Ask an Accountant: How and why does the IRS determine to audit individuals?


This column is brought to us by Sharon from Mom on a Dealz. Madame Deals Inc. uses her husband as our business and personal accountant and gives him 5 stars. He is available for questions and was a pleasure to work with!

Although tax season is over, tax questions arise year round. My husband is an experienced accountant and will be answering questions sent to me at with the subject line “Ask an Accountant”. See previous questions and answers HERE
My sister and law, brother in law and my husband all recently got letters from the IRS asking for all of this documentation from previous tax years. For my sister in law they are requesting information for 3 years, for my brother in law 2 years and for my family one year. We all get your taxes done by the same person. They are asking for copies of children’s birth certificates, marriage licenses, etc. How and why does the IRS determine to audit individuals?

There are many circumstances surrounding the IRS audit selections. The IRS enters all tax return information into a software shortly after they receive the return and the software performs some calculations to determine reasonableness of the return compared to prior years and other tax returns similar. The returns are allowed a certain “variance” from the norm. If the return falls outside of this variance, it is “flagged for audit”. Another circumstance would be if there are several partner/member/shareholders of a business considered a”pass-through” entity that business return is amended or audited, then partner/member/shareholders may also be audited to reflect the changes on the business return. Another instance, if you were to prepare your return with whole, round numbers (i.e. expenses listed as Auto Expense 4,000; Professional Fees 8,000 etc..this is an immediate “red flag” (I have seen this more than once). There may be a blatant error on the return, or an error not so obvious at first glance.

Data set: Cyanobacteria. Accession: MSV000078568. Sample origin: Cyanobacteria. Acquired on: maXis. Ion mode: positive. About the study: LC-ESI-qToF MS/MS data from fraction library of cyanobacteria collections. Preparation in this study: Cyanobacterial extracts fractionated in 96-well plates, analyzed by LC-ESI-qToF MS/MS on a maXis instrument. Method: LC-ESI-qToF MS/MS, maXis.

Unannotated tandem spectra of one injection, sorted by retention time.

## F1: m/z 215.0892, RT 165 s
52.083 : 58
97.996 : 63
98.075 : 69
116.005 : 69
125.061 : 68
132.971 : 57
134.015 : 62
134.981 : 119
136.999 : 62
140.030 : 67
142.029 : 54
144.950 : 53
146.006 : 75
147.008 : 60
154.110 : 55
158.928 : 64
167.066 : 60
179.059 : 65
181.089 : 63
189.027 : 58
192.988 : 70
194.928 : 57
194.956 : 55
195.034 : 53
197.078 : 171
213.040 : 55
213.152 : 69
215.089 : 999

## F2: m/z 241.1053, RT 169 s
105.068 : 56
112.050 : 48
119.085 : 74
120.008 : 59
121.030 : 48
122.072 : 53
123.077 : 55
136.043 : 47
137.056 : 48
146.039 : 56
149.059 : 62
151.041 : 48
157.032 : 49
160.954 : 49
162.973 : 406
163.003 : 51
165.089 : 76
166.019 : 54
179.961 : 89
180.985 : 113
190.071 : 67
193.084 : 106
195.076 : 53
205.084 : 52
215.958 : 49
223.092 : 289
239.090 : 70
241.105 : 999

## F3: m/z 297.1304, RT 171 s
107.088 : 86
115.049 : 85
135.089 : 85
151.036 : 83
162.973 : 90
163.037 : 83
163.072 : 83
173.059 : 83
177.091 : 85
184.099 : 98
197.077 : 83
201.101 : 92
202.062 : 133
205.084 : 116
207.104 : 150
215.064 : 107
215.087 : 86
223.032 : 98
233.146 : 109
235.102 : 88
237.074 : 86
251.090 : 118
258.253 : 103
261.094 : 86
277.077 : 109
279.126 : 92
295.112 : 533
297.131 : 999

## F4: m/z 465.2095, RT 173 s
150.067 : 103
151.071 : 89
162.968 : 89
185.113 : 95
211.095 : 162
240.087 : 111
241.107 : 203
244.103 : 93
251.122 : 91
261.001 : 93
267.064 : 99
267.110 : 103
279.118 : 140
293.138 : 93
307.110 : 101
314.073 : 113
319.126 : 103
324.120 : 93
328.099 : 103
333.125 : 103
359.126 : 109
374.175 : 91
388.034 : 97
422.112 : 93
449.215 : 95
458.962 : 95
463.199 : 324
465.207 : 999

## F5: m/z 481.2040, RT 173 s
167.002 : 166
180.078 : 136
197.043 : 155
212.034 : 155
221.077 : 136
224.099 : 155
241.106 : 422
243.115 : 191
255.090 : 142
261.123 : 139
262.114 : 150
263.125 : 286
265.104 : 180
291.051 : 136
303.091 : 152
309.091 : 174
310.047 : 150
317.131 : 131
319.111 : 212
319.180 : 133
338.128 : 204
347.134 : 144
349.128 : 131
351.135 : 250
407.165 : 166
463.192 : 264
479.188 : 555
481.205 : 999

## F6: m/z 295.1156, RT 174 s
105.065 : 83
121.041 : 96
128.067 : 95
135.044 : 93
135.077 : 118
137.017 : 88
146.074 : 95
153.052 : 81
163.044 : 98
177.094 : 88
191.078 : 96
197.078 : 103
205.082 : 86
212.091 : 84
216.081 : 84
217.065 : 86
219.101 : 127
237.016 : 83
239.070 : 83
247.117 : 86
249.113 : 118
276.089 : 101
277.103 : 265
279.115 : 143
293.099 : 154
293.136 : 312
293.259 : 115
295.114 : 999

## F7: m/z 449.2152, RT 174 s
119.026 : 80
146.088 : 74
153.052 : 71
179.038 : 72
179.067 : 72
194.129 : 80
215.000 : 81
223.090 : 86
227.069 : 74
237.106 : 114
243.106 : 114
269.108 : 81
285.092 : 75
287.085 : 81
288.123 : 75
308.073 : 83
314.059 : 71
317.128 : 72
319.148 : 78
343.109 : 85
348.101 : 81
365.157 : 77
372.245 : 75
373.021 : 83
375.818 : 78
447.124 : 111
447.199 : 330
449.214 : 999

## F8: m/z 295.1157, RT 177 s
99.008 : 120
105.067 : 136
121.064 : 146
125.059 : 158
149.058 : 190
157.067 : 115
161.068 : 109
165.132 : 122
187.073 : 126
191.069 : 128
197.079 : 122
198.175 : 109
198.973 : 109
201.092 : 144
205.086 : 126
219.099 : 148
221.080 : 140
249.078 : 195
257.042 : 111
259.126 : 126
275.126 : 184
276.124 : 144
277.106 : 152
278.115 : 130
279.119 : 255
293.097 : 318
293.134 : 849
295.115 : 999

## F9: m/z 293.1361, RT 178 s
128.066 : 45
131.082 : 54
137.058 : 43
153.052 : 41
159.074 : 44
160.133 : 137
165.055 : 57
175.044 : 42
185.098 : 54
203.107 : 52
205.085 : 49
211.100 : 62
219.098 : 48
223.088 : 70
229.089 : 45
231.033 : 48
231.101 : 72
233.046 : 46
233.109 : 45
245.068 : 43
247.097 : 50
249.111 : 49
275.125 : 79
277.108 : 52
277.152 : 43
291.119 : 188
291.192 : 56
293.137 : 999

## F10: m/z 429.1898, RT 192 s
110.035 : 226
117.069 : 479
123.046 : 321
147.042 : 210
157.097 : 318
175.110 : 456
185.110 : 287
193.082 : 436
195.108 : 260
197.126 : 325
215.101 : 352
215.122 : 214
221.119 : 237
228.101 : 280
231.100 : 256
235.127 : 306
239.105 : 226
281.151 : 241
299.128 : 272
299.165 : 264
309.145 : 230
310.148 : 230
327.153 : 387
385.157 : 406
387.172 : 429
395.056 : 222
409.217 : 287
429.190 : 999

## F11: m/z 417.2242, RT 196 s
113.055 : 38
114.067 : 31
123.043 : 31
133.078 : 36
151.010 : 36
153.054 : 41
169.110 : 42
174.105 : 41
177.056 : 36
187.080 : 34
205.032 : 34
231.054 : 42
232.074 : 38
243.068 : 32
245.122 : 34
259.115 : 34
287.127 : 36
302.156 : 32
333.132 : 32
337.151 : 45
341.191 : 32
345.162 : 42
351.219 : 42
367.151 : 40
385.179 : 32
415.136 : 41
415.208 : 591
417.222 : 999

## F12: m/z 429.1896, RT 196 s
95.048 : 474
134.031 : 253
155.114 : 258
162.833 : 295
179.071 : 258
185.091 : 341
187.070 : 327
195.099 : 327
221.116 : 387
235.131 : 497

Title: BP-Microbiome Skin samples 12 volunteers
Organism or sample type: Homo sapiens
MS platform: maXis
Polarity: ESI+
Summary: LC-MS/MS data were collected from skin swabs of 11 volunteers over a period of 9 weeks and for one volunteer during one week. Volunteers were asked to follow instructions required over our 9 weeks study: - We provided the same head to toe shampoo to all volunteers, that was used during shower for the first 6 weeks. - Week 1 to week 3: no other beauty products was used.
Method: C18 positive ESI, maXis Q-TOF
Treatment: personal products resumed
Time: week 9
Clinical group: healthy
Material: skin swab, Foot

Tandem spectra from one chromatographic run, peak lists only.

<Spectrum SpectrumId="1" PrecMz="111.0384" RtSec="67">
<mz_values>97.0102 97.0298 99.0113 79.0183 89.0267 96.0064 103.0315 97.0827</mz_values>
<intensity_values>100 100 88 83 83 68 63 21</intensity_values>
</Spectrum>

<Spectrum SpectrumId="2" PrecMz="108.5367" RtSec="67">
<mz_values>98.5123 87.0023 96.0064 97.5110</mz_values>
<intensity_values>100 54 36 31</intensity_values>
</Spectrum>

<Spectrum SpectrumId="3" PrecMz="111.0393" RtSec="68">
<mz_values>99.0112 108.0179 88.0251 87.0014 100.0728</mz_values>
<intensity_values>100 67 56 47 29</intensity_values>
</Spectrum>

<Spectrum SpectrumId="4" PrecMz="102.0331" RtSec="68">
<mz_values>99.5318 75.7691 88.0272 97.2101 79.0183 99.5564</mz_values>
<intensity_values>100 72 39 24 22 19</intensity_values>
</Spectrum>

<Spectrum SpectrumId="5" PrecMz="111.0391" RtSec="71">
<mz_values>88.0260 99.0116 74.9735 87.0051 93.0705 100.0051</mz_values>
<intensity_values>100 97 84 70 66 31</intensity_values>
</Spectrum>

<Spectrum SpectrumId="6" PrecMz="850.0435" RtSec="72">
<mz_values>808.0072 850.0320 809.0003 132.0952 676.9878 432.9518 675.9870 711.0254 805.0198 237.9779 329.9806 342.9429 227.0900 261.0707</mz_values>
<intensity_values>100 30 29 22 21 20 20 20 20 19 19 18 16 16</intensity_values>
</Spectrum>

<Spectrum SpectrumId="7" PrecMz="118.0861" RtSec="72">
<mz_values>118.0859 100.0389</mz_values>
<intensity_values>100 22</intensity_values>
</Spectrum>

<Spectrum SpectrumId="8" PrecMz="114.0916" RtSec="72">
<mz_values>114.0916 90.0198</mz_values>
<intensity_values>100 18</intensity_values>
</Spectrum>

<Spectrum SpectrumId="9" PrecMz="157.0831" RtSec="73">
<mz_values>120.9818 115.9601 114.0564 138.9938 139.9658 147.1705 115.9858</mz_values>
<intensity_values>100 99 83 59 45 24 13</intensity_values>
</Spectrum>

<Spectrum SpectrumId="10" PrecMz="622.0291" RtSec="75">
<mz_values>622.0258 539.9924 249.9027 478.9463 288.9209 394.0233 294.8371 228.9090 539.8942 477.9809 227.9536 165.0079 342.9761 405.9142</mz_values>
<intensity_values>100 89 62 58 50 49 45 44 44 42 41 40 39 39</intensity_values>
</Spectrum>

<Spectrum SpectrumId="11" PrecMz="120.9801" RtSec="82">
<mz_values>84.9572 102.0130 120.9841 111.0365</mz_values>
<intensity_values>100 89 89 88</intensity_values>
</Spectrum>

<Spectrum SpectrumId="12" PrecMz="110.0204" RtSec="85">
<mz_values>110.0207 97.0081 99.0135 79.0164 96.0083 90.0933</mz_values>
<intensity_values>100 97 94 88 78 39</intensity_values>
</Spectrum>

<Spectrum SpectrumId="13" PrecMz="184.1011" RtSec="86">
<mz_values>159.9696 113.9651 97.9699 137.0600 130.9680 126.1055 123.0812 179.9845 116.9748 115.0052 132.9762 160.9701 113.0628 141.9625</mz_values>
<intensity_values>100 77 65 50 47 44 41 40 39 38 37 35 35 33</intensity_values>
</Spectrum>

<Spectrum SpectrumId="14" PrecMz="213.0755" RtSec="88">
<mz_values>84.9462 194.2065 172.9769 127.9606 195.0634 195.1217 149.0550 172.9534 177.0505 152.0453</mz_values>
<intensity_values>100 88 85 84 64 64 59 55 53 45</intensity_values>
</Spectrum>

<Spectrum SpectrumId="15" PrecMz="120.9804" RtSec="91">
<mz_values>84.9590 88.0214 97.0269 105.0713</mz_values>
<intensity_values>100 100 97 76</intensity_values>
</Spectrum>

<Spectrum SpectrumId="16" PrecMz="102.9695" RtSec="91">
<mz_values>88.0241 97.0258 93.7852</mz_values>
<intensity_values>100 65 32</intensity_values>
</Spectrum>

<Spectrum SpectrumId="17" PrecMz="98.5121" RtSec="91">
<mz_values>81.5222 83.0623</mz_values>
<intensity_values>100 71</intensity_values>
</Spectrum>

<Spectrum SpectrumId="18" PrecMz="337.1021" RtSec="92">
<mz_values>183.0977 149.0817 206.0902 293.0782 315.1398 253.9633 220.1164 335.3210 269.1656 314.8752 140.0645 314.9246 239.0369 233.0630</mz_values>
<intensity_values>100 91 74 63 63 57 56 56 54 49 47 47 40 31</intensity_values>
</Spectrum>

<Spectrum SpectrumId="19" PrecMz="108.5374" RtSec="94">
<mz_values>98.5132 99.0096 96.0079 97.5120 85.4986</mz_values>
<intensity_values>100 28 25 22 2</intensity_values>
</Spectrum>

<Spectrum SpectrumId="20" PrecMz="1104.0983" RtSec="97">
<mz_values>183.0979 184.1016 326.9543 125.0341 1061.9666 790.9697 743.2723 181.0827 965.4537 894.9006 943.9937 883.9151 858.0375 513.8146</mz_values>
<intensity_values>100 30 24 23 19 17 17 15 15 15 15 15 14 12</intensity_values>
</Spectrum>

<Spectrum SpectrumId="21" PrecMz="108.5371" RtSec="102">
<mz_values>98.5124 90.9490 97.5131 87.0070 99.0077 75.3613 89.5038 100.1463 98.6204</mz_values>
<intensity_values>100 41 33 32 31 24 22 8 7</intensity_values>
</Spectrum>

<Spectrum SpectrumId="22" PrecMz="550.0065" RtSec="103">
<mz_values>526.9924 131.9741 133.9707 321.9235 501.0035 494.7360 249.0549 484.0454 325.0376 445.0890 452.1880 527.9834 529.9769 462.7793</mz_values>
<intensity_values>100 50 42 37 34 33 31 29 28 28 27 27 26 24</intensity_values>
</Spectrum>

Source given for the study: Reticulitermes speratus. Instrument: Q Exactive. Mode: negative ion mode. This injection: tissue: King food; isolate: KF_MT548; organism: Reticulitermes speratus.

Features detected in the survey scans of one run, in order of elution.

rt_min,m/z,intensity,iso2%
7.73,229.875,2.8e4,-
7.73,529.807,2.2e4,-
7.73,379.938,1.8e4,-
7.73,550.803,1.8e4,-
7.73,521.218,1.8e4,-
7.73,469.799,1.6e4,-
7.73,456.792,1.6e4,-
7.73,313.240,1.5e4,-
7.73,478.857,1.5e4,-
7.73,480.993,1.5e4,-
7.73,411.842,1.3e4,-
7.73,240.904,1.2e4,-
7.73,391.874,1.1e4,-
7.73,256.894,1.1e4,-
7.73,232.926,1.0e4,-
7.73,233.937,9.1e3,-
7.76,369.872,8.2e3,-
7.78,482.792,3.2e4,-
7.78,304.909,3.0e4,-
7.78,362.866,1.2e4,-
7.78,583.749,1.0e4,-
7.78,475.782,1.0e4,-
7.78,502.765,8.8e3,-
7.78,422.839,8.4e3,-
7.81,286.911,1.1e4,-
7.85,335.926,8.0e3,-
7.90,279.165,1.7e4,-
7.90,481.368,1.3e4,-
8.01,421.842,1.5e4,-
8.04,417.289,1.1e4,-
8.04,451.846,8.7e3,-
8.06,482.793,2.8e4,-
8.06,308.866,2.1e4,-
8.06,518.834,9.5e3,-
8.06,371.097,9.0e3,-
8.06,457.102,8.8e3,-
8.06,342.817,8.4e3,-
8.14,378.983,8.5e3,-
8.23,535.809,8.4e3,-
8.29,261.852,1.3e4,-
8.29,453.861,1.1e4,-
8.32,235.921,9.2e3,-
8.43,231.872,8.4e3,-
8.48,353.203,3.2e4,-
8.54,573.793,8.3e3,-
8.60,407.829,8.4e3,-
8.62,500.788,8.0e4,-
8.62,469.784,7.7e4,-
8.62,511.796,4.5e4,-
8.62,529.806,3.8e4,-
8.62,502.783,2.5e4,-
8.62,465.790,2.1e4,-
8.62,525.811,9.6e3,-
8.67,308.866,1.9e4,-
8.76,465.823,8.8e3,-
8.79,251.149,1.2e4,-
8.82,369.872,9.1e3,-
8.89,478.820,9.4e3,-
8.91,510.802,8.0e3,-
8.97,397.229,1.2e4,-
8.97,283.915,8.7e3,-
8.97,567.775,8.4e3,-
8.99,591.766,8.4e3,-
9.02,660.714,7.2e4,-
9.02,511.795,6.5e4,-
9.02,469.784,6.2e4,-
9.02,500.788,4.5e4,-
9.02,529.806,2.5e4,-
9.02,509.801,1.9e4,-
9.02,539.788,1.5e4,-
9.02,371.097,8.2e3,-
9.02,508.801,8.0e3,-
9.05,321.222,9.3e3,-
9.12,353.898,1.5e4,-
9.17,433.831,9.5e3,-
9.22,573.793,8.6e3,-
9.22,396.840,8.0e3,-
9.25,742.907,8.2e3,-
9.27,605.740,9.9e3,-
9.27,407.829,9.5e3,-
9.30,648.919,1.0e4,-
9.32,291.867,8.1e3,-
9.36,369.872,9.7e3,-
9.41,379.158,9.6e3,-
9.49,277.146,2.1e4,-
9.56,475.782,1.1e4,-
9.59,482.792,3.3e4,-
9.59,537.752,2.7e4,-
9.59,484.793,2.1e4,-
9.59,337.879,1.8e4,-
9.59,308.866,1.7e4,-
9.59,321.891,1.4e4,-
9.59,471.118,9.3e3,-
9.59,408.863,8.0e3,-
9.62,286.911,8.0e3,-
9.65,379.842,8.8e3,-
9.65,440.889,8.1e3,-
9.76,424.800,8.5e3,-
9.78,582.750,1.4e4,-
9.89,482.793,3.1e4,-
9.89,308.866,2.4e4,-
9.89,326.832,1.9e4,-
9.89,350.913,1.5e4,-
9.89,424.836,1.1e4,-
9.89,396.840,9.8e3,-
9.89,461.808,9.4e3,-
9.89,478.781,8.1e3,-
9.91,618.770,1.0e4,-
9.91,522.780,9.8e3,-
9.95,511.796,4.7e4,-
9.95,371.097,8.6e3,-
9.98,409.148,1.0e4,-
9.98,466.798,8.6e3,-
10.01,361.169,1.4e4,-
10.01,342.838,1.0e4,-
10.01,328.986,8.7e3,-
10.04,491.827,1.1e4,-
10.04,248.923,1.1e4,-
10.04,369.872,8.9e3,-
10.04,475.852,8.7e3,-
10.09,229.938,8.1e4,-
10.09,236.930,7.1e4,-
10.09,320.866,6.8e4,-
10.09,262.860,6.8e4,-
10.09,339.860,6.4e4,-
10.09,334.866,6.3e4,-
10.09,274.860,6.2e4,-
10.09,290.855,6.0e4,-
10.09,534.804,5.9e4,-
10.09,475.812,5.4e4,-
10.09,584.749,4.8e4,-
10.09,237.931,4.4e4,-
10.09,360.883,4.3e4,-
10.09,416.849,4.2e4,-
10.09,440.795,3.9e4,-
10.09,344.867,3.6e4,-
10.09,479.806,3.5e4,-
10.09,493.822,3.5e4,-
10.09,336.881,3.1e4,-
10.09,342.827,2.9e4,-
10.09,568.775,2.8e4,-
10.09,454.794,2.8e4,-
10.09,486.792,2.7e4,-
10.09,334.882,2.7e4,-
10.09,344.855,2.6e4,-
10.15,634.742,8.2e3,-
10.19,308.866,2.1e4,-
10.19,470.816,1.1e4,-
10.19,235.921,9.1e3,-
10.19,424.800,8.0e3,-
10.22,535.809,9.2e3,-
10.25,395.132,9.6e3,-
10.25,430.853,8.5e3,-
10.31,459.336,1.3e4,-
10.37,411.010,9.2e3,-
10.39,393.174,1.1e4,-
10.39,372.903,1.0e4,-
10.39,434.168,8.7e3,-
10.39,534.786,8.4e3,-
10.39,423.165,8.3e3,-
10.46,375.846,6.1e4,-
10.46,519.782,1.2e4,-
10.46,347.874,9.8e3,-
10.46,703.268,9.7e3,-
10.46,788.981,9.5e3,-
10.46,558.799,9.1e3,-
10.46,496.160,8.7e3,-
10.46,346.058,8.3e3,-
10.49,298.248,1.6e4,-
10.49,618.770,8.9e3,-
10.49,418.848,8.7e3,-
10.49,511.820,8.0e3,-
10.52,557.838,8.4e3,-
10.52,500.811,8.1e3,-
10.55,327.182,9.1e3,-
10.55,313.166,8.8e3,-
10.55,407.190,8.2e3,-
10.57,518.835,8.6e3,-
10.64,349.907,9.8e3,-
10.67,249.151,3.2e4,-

It is a little reassuring that you only received a letter, and not a personal visit from the IRS. If you provide copies of the documentation requested, and cooperate fully, you should have no problem other than if the return was prepared incorrectly.
*Please keep in mind this post is for informational purposes only and answers given are very general. Do not rely on this column for definite tax answers as many things depend on individual circumstances. Please contact your personal accountant or financial advisor for your particular situation.

photo credit:

Earn Money from Home – These sites have been reviewed by real people just like you check it out.

Please share...Share on Facebook0Tweet about this on TwitterPin on Pinterest0Share on Yummly0Share on Google+0Share on StumbleUpon0Share on Tumblr0Buffer this page

Leave a Reply

Your email address will not be published. Required fields are marked *